Upon leaving Butterfly Journey, follow the path up along the canal. You can see into the semi off-show paddocks behind the giraffe house on the other side of the canal here - not sure what is in here but it's usually Okapi in one and Babirusa in the other. Follow this path all the way up to Spirit of the Jaguar.

    By the time you're here then chances are it is well past midday, so if you want to grab something to eat there is a nice selection in the Jaguar Coffee Shop. Even if you're not eating at this point, it's worth popping in as there is a viewing window onto the paddock for Southern pudu. When you go into Spirit of the Jaguar you will see an enclosure in the middle for various smaller fish species, as well as Yellow-spotted Amazon river turtle. Overhead there are ropes and branches for the Linnaeus' two-toed sloth. Going through into the 'rainforest side' you will see the indoor viewing for the Jaguars and an enclosure for Leaf-cutter ants. Upon leaving you can see the outdoor enclosure for the jaguars before heading up towards Realm of the Red Ape.

    In Realm of the Red Ape, you will see several enclosures for the Bornean orang-utans and Lar gibbons. Aside from this, you will see enclosures for Black-naped fruit dove, Green tree monitor, Red-tailed racer, Bell's anglehead lizard, Blue-crowned hanging parrot, Roulroul, Floridian katydid, Jungle nymphs, an Asian mantid species, Reticulated python, Thai water dragon, Superb fruit dove, Timor sparrow and Spiny hill turtles [again, not a comprehensive list I'm afraid, just what I can recall at the moment and things may have changed].

    Upon leaving Realm of the Red Ape, you will see the enclosures for Caribbean flamingos and Chilean flamingos at the bottom of the ramp. On the left-hand side of the ramp there is also an enclosure for Babirusa and Asian small-clawed otters. After viewing these go back past the ramp and around the waterfall enclosure for the orang-utans to reach the aquarium. This has been renovated since my last visit so not sure what the current species on display are in there, but it is straightforward to go around, although the corridors are narrow and if it is busy I would bypass the aquarium and return at a quieter time. At the exit of the aquarium, head back around towards the entrance of the building but go past it to the covered viewing for the Giant otters. You can then follow the path around to the enclosure for Humboldt penguins and towards the Europe on the Edge aviary. This aviary contains, amongst others, Eurasian spoonbill, Northern bald ibis, Eurasian black vulture, Eurasian griffon vulture, Rock doves, Red-billed choughs, White-headed ducks and Red-breasted geese. Follow this aviary around to the right so that you are on the lower ground and then head over to Mongoose Mania, which is an enclosure for Common dwarf mongoose.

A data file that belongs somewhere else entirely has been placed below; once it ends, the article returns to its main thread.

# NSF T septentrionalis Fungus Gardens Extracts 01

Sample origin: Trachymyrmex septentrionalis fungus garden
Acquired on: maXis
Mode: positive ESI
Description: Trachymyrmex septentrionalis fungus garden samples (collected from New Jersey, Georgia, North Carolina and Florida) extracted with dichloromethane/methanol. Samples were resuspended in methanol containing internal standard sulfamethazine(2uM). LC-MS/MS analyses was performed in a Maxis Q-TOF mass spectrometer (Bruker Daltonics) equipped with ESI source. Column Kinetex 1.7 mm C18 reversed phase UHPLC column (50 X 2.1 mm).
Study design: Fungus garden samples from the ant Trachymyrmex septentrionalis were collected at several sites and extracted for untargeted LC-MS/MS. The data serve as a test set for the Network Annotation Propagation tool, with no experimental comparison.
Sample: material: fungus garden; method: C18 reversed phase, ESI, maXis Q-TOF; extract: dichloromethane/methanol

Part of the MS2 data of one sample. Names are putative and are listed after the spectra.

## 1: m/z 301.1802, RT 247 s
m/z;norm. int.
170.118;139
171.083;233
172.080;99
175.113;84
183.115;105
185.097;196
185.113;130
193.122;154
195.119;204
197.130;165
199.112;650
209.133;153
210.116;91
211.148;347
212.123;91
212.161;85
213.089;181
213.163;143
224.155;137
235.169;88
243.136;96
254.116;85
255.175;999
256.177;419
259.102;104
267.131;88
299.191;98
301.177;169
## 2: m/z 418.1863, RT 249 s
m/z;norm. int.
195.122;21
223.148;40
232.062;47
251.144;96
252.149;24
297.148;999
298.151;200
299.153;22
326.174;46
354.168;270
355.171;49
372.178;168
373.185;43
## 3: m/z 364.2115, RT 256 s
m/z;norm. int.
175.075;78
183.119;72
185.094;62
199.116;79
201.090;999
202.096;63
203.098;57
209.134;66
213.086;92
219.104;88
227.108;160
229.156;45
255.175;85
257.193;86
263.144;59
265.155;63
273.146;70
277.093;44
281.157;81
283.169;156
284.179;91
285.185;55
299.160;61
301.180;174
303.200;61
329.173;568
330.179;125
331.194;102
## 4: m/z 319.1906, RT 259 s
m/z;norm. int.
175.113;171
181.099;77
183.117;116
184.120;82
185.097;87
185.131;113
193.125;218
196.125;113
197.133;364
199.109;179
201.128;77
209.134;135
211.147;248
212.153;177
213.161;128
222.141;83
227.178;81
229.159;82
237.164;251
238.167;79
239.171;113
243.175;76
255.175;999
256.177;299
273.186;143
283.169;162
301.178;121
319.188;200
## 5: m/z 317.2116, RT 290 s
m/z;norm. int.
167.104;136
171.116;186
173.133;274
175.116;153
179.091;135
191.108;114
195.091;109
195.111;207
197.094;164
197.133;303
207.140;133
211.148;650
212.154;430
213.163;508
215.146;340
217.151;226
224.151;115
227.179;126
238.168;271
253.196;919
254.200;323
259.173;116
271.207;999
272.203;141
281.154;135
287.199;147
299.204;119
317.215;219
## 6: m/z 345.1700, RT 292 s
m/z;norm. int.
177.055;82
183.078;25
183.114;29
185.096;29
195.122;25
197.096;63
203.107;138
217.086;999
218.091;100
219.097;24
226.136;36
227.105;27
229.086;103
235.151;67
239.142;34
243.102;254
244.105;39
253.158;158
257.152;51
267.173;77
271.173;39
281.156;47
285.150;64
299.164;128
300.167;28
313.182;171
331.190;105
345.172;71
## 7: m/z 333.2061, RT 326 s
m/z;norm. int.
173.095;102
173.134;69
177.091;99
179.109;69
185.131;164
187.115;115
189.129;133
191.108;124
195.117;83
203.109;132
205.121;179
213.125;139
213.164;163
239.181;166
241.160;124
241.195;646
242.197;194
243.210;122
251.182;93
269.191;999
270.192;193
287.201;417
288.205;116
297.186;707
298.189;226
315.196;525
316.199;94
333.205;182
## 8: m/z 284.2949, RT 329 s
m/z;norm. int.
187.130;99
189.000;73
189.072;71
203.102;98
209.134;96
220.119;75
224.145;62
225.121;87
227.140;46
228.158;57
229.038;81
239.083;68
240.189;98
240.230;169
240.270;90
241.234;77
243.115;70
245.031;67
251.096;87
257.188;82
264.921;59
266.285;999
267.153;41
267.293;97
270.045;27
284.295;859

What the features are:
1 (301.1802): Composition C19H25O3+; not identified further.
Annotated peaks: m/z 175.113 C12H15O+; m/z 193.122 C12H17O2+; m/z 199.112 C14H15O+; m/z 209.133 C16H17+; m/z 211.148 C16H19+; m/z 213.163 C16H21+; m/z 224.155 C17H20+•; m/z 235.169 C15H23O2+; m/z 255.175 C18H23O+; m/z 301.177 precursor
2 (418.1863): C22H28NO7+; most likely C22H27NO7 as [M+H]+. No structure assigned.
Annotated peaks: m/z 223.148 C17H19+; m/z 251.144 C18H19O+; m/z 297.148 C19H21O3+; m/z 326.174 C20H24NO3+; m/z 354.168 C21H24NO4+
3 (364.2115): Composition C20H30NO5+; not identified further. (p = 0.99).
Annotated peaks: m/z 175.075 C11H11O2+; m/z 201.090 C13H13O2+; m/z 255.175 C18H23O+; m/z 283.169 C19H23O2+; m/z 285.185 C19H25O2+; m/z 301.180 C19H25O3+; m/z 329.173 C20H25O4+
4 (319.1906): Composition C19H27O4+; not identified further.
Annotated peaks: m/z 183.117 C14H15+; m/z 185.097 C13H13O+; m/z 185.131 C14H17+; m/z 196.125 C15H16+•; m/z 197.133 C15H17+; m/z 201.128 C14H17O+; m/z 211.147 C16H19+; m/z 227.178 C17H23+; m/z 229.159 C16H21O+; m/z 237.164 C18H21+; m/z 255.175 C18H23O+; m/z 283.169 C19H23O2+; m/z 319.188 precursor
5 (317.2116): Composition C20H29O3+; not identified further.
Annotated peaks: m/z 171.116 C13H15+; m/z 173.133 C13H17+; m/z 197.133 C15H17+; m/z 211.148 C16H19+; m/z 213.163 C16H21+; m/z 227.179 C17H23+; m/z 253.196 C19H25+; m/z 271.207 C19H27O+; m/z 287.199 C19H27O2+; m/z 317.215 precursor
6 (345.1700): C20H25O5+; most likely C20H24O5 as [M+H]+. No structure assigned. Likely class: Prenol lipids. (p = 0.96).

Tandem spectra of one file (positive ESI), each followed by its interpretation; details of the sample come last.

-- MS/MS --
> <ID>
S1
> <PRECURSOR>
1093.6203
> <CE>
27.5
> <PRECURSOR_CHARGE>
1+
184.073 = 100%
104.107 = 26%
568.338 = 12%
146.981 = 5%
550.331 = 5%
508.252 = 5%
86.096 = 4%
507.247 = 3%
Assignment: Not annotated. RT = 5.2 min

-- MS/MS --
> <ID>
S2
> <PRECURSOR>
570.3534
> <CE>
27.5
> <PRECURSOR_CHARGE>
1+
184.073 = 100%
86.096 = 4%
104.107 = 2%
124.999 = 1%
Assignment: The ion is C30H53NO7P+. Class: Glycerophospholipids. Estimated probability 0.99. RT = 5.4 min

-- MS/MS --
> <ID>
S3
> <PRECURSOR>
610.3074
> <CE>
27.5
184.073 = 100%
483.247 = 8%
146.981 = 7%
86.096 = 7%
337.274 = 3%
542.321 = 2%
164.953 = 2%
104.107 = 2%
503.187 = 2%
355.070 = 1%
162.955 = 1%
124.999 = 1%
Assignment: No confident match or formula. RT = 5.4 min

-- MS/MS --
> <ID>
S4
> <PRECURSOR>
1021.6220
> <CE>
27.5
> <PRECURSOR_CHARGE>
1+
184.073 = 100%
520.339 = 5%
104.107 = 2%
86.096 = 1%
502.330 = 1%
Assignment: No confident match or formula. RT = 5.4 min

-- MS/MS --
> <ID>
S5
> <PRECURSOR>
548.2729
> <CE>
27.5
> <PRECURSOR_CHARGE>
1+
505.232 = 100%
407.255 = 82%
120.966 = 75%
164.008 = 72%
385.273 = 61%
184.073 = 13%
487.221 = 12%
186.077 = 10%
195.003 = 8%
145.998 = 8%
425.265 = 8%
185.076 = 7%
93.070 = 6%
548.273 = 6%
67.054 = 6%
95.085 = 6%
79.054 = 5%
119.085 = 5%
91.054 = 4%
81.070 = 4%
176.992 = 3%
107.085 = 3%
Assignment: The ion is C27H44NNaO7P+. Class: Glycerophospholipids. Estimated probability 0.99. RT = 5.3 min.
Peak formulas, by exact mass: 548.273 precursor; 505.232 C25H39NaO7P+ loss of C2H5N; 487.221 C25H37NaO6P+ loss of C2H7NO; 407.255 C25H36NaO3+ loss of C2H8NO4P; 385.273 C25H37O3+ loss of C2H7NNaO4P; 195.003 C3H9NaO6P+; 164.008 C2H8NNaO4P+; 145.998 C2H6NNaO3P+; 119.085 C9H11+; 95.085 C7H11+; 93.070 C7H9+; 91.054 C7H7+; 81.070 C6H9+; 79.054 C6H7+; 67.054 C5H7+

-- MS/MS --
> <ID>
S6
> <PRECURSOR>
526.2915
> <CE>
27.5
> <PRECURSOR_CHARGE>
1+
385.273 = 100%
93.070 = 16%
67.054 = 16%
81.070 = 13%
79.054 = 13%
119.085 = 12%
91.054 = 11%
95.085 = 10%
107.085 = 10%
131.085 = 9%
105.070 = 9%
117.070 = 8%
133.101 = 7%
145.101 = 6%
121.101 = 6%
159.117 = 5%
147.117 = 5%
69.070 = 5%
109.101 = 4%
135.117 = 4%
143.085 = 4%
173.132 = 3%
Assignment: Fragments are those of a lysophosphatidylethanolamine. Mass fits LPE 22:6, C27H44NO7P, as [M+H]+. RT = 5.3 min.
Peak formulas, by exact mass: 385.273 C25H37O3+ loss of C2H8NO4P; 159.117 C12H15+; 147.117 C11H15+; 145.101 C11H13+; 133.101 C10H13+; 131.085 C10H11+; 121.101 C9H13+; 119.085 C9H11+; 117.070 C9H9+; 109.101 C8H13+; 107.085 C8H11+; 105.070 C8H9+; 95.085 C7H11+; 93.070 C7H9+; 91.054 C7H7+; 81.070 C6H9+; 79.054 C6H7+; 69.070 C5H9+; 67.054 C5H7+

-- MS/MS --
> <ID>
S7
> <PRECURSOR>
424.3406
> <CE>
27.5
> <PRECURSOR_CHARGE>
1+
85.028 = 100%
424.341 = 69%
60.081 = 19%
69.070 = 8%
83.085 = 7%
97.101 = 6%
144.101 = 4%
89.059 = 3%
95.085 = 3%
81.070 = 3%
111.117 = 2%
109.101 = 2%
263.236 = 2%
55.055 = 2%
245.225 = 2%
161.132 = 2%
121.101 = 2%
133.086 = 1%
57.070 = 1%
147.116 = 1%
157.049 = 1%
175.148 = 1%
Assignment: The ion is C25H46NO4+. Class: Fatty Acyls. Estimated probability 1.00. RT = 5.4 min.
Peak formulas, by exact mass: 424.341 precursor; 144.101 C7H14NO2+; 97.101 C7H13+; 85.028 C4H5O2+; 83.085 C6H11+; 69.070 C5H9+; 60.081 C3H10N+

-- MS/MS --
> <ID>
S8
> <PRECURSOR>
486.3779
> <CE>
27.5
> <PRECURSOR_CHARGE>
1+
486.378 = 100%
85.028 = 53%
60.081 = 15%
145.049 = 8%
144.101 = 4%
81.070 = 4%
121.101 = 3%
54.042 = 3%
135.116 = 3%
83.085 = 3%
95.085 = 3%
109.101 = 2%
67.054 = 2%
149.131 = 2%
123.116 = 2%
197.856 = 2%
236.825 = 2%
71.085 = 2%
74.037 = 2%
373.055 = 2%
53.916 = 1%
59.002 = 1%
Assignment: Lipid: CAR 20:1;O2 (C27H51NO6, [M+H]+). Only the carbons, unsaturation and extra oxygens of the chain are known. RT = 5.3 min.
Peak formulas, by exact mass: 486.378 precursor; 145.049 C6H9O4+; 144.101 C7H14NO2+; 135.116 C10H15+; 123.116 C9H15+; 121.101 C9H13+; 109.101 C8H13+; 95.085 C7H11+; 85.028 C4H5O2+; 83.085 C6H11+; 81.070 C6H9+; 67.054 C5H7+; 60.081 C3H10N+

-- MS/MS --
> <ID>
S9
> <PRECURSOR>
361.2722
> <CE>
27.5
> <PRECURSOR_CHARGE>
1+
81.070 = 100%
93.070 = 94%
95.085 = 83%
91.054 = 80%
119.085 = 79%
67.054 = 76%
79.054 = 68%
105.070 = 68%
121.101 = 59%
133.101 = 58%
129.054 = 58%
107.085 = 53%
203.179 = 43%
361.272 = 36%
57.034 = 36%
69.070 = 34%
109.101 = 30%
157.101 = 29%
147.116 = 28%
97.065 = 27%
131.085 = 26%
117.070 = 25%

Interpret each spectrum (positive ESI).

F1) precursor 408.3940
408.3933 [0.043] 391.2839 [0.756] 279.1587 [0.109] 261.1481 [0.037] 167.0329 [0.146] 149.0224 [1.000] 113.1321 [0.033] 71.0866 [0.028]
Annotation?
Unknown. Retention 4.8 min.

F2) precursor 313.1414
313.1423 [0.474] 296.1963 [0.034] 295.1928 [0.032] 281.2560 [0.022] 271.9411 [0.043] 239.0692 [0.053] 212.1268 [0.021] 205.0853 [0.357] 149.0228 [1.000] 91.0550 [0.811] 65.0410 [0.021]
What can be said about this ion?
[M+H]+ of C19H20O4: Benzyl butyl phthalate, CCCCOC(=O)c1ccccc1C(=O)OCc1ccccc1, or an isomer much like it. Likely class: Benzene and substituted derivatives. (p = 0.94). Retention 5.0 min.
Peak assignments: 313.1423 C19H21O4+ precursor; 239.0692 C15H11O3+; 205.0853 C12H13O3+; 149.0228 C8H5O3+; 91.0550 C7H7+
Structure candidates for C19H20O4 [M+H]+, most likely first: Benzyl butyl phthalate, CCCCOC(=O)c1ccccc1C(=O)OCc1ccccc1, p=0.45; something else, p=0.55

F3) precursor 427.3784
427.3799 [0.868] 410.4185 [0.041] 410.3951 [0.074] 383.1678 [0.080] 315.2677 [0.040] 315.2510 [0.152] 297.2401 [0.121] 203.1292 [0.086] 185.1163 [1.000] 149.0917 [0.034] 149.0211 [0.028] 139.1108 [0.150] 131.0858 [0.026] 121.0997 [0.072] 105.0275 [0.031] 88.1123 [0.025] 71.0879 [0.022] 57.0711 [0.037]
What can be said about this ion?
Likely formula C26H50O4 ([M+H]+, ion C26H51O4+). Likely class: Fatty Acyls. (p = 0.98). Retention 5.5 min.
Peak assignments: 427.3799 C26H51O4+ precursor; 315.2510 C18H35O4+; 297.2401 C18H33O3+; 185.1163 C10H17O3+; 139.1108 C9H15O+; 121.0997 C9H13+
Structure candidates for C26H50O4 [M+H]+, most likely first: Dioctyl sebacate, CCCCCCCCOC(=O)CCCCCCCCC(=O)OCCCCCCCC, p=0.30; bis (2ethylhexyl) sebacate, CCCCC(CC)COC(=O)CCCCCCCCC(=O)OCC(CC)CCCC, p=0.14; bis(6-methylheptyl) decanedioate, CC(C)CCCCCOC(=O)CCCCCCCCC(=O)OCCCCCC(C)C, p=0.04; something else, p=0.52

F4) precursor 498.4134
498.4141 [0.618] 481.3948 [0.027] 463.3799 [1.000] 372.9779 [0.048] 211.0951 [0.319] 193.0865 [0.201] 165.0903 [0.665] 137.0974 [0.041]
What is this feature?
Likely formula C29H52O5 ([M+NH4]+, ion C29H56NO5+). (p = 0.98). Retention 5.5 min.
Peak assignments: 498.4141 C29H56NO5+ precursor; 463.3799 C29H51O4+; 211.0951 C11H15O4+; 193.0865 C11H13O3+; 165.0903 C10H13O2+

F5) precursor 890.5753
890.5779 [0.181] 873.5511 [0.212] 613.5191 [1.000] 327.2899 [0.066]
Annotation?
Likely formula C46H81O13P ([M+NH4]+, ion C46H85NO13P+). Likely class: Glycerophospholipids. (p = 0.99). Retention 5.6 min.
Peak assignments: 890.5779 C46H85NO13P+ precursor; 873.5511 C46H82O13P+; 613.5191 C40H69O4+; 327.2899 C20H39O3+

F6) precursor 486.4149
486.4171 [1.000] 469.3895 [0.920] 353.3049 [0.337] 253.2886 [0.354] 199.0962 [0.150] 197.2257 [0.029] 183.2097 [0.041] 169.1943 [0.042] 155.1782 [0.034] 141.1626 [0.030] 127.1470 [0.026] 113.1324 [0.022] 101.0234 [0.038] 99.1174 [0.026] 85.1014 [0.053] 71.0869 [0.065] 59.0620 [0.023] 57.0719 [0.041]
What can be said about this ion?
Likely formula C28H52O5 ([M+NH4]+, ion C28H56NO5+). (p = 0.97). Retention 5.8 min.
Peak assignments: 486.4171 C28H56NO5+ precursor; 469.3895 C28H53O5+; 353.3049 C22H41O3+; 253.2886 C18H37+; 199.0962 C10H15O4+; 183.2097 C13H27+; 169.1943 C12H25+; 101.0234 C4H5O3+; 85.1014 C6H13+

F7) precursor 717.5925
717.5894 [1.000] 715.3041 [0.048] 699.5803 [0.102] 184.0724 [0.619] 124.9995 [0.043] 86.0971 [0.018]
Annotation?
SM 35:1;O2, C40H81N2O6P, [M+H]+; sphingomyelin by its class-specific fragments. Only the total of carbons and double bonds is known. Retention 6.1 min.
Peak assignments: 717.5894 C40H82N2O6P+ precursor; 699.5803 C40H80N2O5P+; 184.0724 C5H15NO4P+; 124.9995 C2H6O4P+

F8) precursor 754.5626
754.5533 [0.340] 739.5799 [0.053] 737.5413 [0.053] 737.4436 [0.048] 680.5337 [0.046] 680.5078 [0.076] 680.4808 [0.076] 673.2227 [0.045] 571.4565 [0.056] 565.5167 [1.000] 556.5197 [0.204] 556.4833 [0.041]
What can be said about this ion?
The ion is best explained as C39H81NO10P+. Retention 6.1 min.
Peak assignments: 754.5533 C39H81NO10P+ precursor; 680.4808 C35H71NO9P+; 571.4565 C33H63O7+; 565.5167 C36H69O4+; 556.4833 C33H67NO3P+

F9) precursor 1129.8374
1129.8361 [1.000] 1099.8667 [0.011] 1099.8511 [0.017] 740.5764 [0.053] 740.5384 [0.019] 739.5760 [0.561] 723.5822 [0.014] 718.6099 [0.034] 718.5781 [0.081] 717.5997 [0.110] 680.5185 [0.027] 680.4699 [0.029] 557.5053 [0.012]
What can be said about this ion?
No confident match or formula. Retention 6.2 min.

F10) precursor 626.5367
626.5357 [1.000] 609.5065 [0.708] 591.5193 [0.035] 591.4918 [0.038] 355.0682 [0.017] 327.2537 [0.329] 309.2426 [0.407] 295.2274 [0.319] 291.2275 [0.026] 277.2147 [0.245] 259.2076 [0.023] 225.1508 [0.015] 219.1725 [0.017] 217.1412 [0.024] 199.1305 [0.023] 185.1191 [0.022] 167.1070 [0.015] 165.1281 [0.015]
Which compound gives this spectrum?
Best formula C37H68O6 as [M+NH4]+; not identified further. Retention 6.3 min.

From the mongoose enclosure, head along the right hand side of the Sun bear enclosure and up towards June's Pavilion. I can't recommend the Cheshire Farm ice cream that they serve enough, so I always stop by here to grab one no matter what the weather is doing.
     
  13. Javan Rhino

    Javan Rhino Well-Known Member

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    Route around Chester Zoo Part Four [Owls to Dragons in Danger]

    After leaving June's Pavilion, you can visit the Grow Zone if you are interested in horticulture. In one of the greenhouses they have a large selection of cacti, and in the other are more tropical plants including a selection of award winning orchids.

    If you take the path between the grow zone and the toilet block, it will take you up between the owl aviaries. In these aviaries there are Ural owls, Northern hawk owls, Eurasian great grey owls, Brown wood owls and Spectacled owls. Beyond this is the parrot breeding centre, which has Ecuadorian Amazon parrots on-show.

    Coming out of here and following the path around takes you past the paddock for the Persian onager stallion and the waterfowl rearing aviary, towards the Nepalese red panda. You can then go through the Chinese rock garden towards the enclosure for Giant anteaters. Following the path back down from here will take you past the enclosure for Bush dogs and an old aviary for Red-billed blue magpies.

    Next, follow the path down along the Fountain Lawn past the enclosure for Asian lions, and then around to Dragons in Danger. Inside Dragons in Danger, you will be able to see Komodo dragon, Balabac chevrotain, Montserrat oriole, Sumatran laughingthrush, Great argus pheasant, Palawan peacock-pheasant, Visayan tarictic hornbill, Radiated tortoise and Mountain chicken.
     
  14. ShonenJake13

    ShonenJake13 Well-Known Member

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    Wow Javan Rhino! What an amazing surprise that was coming home from work to find this well thought out and extremely helpful list of directions! I can't thank you enough for this!! I look forward to hearing the rest of the route if there is any! :)
     
    Last edited: 19 Jun 2016
  15. Javan Rhino

    Javan Rhino Well-Known Member